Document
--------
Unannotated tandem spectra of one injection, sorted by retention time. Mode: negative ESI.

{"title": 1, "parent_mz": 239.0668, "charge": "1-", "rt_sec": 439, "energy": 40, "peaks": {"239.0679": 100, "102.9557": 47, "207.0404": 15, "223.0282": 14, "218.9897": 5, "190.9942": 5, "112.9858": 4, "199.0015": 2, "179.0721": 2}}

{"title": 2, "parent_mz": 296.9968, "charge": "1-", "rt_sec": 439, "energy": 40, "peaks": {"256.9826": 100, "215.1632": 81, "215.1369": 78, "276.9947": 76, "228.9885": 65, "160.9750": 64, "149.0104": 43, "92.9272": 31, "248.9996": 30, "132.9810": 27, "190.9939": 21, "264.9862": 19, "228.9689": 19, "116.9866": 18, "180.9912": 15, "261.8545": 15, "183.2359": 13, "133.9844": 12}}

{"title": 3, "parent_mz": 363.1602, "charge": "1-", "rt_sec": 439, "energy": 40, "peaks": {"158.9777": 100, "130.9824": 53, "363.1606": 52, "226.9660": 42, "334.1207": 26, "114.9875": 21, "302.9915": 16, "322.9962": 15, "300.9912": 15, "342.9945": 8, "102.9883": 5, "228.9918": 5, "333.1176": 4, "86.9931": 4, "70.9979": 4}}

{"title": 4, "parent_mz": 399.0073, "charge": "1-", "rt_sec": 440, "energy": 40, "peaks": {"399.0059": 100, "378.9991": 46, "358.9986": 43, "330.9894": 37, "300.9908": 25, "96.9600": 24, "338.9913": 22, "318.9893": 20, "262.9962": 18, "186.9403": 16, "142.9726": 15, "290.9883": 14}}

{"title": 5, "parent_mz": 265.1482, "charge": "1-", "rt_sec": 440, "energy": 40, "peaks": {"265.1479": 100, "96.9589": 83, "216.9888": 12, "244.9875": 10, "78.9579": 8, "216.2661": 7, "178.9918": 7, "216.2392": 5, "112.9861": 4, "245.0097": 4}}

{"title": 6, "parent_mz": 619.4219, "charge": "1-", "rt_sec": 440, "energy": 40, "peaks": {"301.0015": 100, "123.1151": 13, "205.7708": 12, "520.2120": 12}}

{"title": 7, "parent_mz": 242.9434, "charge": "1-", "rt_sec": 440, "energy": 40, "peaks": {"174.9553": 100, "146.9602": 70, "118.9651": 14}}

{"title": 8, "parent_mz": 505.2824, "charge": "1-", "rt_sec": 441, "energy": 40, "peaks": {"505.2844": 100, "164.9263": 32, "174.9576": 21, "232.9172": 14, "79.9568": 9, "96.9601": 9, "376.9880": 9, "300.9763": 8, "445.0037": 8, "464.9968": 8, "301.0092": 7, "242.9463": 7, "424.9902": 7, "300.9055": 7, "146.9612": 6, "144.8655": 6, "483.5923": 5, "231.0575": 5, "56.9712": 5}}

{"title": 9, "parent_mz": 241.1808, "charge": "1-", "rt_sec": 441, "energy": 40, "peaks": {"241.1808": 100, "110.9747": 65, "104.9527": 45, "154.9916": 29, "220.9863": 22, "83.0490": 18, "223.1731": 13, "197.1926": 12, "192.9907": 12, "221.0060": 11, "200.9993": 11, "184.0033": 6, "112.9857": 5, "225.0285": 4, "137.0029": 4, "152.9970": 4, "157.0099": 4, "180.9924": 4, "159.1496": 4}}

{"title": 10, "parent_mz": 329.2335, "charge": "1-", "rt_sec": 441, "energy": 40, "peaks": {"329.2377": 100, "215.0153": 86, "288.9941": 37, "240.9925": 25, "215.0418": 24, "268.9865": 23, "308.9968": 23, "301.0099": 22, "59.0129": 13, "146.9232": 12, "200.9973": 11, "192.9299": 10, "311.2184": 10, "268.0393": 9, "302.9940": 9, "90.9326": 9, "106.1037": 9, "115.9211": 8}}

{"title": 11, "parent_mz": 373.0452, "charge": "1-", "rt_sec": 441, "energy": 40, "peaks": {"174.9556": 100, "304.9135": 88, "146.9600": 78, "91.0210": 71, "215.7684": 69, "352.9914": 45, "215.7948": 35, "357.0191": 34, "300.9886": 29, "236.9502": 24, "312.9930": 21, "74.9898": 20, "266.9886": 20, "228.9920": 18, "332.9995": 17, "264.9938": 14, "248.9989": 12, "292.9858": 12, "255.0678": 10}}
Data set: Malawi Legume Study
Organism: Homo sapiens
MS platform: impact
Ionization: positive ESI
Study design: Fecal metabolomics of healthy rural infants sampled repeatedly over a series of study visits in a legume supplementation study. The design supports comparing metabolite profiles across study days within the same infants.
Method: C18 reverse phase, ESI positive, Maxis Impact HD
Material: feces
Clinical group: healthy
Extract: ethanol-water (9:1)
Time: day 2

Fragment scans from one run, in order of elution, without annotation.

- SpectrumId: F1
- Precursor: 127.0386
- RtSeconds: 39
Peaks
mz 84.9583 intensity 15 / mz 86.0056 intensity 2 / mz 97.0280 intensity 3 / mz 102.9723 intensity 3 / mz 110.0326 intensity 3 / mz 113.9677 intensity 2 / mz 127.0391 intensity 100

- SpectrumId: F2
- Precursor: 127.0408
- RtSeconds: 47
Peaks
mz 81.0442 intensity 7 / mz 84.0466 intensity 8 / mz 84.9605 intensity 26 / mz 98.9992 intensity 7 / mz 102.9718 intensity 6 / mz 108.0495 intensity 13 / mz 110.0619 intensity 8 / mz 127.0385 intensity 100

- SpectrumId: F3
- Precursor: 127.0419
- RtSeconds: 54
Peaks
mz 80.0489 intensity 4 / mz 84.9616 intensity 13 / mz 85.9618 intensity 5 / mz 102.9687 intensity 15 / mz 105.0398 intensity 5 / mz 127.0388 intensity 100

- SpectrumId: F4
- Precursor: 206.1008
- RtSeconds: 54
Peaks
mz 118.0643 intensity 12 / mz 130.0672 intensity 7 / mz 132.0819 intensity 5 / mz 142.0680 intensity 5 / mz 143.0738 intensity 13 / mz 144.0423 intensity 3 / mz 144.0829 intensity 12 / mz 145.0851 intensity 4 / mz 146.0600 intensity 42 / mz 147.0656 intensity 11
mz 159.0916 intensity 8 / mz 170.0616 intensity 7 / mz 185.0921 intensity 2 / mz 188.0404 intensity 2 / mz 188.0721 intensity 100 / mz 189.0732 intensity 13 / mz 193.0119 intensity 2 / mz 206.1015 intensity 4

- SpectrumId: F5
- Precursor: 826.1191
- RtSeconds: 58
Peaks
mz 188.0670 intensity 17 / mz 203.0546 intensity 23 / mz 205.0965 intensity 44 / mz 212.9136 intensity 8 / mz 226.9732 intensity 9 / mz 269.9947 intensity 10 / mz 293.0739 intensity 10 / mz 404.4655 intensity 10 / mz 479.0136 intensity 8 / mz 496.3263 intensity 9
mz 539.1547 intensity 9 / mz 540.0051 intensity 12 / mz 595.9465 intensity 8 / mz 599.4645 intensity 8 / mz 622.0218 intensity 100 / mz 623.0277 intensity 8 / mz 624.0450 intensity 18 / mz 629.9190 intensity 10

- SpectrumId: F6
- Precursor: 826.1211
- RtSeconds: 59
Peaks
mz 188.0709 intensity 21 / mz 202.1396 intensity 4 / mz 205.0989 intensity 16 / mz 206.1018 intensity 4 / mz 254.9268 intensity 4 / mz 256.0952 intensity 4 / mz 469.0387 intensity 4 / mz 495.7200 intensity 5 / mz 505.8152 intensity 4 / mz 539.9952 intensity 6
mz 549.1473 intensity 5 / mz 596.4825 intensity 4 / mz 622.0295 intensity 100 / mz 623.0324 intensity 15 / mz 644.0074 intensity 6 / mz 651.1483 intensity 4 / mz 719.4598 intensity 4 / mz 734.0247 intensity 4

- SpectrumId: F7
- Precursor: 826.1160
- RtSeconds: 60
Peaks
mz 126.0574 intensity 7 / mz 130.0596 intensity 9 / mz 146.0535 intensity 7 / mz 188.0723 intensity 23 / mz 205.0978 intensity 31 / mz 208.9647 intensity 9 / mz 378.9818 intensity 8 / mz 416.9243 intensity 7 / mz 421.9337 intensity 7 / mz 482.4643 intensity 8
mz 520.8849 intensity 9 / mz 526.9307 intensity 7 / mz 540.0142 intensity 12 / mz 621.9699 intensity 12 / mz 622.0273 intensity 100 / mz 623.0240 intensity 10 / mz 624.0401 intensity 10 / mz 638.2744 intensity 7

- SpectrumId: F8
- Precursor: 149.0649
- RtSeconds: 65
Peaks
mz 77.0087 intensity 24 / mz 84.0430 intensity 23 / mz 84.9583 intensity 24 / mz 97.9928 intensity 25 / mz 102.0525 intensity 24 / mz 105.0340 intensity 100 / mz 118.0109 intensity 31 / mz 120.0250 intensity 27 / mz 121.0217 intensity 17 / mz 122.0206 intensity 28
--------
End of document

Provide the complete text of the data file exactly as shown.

Unannotated tandem spectra of one injection, sorted by retention time. Mode: negative ESI.

{"title": 1, "parent_mz": 239.0668, "charge": "1-", "rt_sec": 439, "energy": 40, "peaks": {"239.0679": 100, "102.9557": 47, "207.0404": 15, "223.0282": 14, "218.9897": 5, "190.9942": 5, "112.9858": 4, "199.0015": 2, "179.0721": 2}}

{"title": 2, "parent_mz": 296.9968, "charge": "1-", "rt_sec": 439, "energy": 40, "peaks": {"256.9826": 100, "215.1632": 81, "215.1369": 78, "276.9947": 76, "228.9885": 65, "160.9750": 64, "149.0104": 43, "92.9272": 31, "248.9996": 30, "132.9810": 27, "190.9939": 21, "264.9862": 19, "228.9689": 19, "116.9866": 18, "180.9912": 15, "261.8545": 15, "183.2359": 13, "133.9844": 12}}

{"title": 3, "parent_mz": 363.1602, "charge": "1-", "rt_sec": 439, "energy": 40, "peaks": {"158.9777": 100, "130.9824": 53, "363.1606": 52, "226.9660": 42, "334.1207": 26, "114.9875": 21, "302.9915": 16, "322.9962": 15, "300.9912": 15, "342.9945": 8, "102.9883": 5, "228.9918": 5, "333.1176": 4, "86.9931": 4, "70.9979": 4}}

{"title": 4, "parent_mz": 399.0073, "charge": "1-", "rt_sec": 440, "energy": 40, "peaks": {"399.0059": 100, "378.9991": 46, "358.9986": 43, "330.9894": 37, "300.9908": 25, "96.9600": 24, "338.9913": 22, "318.9893": 20, "262.9962": 18, "186.9403": 16, "142.9726": 15, "290.9883": 14}}

{"title": 5, "parent_mz": 265.1482, "charge": "1-", "rt_sec": 440, "energy": 40, "peaks": {"265.1479": 100, "96.9589": 83, "216.9888": 12, "244.9875": 10, "78.9579": 8, "216.2661": 7, "178.9918": 7, "216.2392": 5, "112.9861": 4, "245.0097": 4}}

{"title": 6, "parent_mz": 619.4219, "charge": "1-", "rt_sec": 440, "energy": 40, "peaks": {"301.0015": 100, "123.1151": 13, "205.7708": 12, "520.2120": 12}}

{"title": 7, "parent_mz": 242.9434, "charge": "1-", "rt_sec": 440, "energy": 40, "peaks": {"174.9553": 100, "146.9602": 70, "118.9651": 14}}

{"title": 8, "parent_mz": 505.2824, "charge": "1-", "rt_sec": 441, "energy": 40, "peaks": {"505.2844": 100, "164.9263": 32, "174.9576": 21, "232.9172": 14, "79.9568": 9, "96.9601": 9, "376.9880": 9, "300.9763": 8, "445.0037": 8, "464.9968": 8, "301.0092": 7, "242.9463": 7, "424.9902": 7, "300.9055": 7, "146.9612": 6, "144.8655": 6, "483.5923": 5, "231.0575": 5, "56.9712": 5}}

{"title": 9, "parent_mz": 241.1808, "charge": "1-", "rt_sec": 441, "energy": 40, "peaks": {"241.1808": 100, "110.9747": 65, "104.9527": 45, "154.9916": 29, "220.9863": 22, "83.0490": 18, "223.1731": 13, "197.1926": 12, "192.9907": 12, "221.0060": 11, "200.9993": 11, "184.0033": 6, "112.9857": 5, "225.0285": 4, "137.0029": 4, "152.9970": 4, "157.0099": 4, "180.9924": 4, "159.1496": 4}}

{"title": 10, "parent_mz": 329.2335, "charge": "1-", "rt_sec": 441, "energy": 40, "peaks": {"329.2377": 100, "215.0153": 86, "288.9941": 37, "240.9925": 25, "215.0418": 24, "268.9865": 23, "308.9968": 23, "301.0099": 22, "59.0129": 13, "146.9232": 12, "200.9973": 11, "192.9299": 10, "311.2184": 10, "268.0393": 9, "302.9940": 9, "90.9326": 9, "106.1037": 9, "115.9211": 8}}

{"title": 11, "parent_mz": 373.0452, "charge": "1-", "rt_sec": 441, "energy": 40, "peaks": {"174.9556": 100, "304.9135": 88, "146.9600": 78, "91.0210": 71, "215.7684": 69, "352.9914": 45, "215.7948": 35, "357.0191": 34, "300.9886": 29, "236.9502": 24, "312.9930": 21, "74.9898": 20, "266.9886": 20, "228.9920": 18, "332.9995": 17, "264.9938": 14, "248.9989": 12, "292.9858": 12, "255.0678": 10}}
Data set: Malawi Legume Study
Organism: Homo sapiens
MS platform: impact
Ionization: positive ESI
Study design: Fecal metabolomics of healthy rural infants sampled repeatedly over a series of study visits in a legume supplementation study. The design supports comparing metabolite profiles across study days within the same infants.
Method: C18 reverse phase, ESI positive, Maxis Impact HD
Material: feces
Clinical group: healthy
Extract: ethanol-water (9:1)
Time: day 2

Fragment scans from one run, in order of elution, without annotation.

- SpectrumId: F1
- Precursor: 127.0386
- RtSeconds: 39
Peaks
mz 84.9583 intensity 15 / mz 86.0056 intensity 2 / mz 97.0280 intensity 3 / mz 102.9723 intensity 3 / mz 110.0326 intensity 3 / mz 113.9677 intensity 2 / mz 127.0391 intensity 100

- SpectrumId: F2
- Precursor: 127.0408
- RtSeconds: 47
Peaks
mz 81.0442 intensity 7 / mz 84.0466 intensity 8 / mz 84.9605 intensity 26 / mz 98.9992 intensity 7 / mz 102.9718 intensity 6 / mz 108.0495 intensity 13 / mz 110.0619 intensity 8 / mz 127.0385 intensity 100

- SpectrumId: F3
- Precursor: 127.0419
- RtSeconds: 54
Peaks
mz 80.0489 intensity 4 / mz 84.9616 intensity 13 / mz 85.9618 intensity 5 / mz 102.9687 intensity 15 / mz 105.0398 intensity 5 / mz 127.0388 intensity 100

- SpectrumId: F4
- Precursor: 206.1008
- RtSeconds: 54
Peaks
mz 118.0643 intensity 12 / mz 130.0672 intensity 7 / mz 132.0819 intensity 5 / mz 142.0680 intensity 5 / mz 143.0738 intensity 13 / mz 144.0423 intensity 3 / mz 144.0829 intensity 12 / mz 145.0851 intensity 4 / mz 146.0600 intensity 42 / mz 147.0656 intensity 11
mz 159.0916 intensity 8 / mz 170.0616 intensity 7 / mz 185.0921 intensity 2 / mz 188.0404 intensity 2 / mz 188.0721 intensity 100 / mz 189.0732 intensity 13 / mz 193.0119 intensity 2 / mz 206.1015 intensity 4

- SpectrumId: F5
- Precursor: 826.1191
- RtSeconds: 58
Peaks
mz 188.0670 intensity 17 / mz 203.0546 intensity 23 / mz 205.0965 intensity 44 / mz 212.9136 intensity 8 / mz 226.9732 intensity 9 / mz 269.9947 intensity 10 / mz 293.0739 intensity 10 / mz 404.4655 intensity 10 / mz 479.0136 intensity 8 / mz 496.3263 intensity 9
mz 539.1547 intensity 9 / mz 540.0051 intensity 12 / mz 595.9465 intensity 8 / mz 599.4645 intensity 8 / mz 622.0218 intensity 100 / mz 623.0277 intensity 8 / mz 624.0450 intensity 18 / mz 629.9190 intensity 10

- SpectrumId: F6
- Precursor: 826.1211
- RtSeconds: 59
Peaks
mz 188.0709 intensity 21 / mz 202.1396 intensity 4 / mz 205.0989 intensity 16 / mz 206.1018 intensity 4 / mz 254.9268 intensity 4 / mz 256.0952 intensity 4 / mz 469.0387 intensity 4 / mz 495.7200 intensity 5 / mz 505.8152 intensity 4 / mz 539.9952 intensity 6
mz 549.1473 intensity 5 / mz 596.4825 intensity 4 / mz 622.0295 intensity 100 / mz 623.0324 intensity 15 / mz 644.0074 intensity 6 / mz 651.1483 intensity 4 / mz 719.4598 intensity 4 / mz 734.0247 intensity 4

- SpectrumId: F7
- Precursor: 826.1160
- RtSeconds: 60
Peaks
mz 126.0574 intensity 7 / mz 130.0596 intensity 9 / mz 146.0535 intensity 7 / mz 188.0723 intensity 23 / mz 205.0978 intensity 31 / mz 208.9647 intensity 9 / mz 378.9818 intensity 8 / mz 416.9243 intensity 7 / mz 421.9337 intensity 7 / mz 482.4643 intensity 8
mz 520.8849 intensity 9 / mz 526.9307 intensity 7 / mz 540.0142 intensity 12 / mz 621.9699 intensity 12 / mz 622.0273 intensity 100 / mz 623.0240 intensity 10 / mz 624.0401 intensity 10 / mz 638.2744 intensity 7

- SpectrumId: F8
- Precursor: 149.0649
- RtSeconds: 65
Peaks
mz 77.0087 intensity 24 / mz 84.0430 intensity 23 / mz 84.9583 intensity 24 / mz 97.9928 intensity 25 / mz 102.0525 intensity 24 / mz 105.0340 intensity 100 / mz 118.0109 intensity 31 / mz 120.0250 intensity 27 / mz 121.0217 intensity 17 / mz 122.0206 intensity 28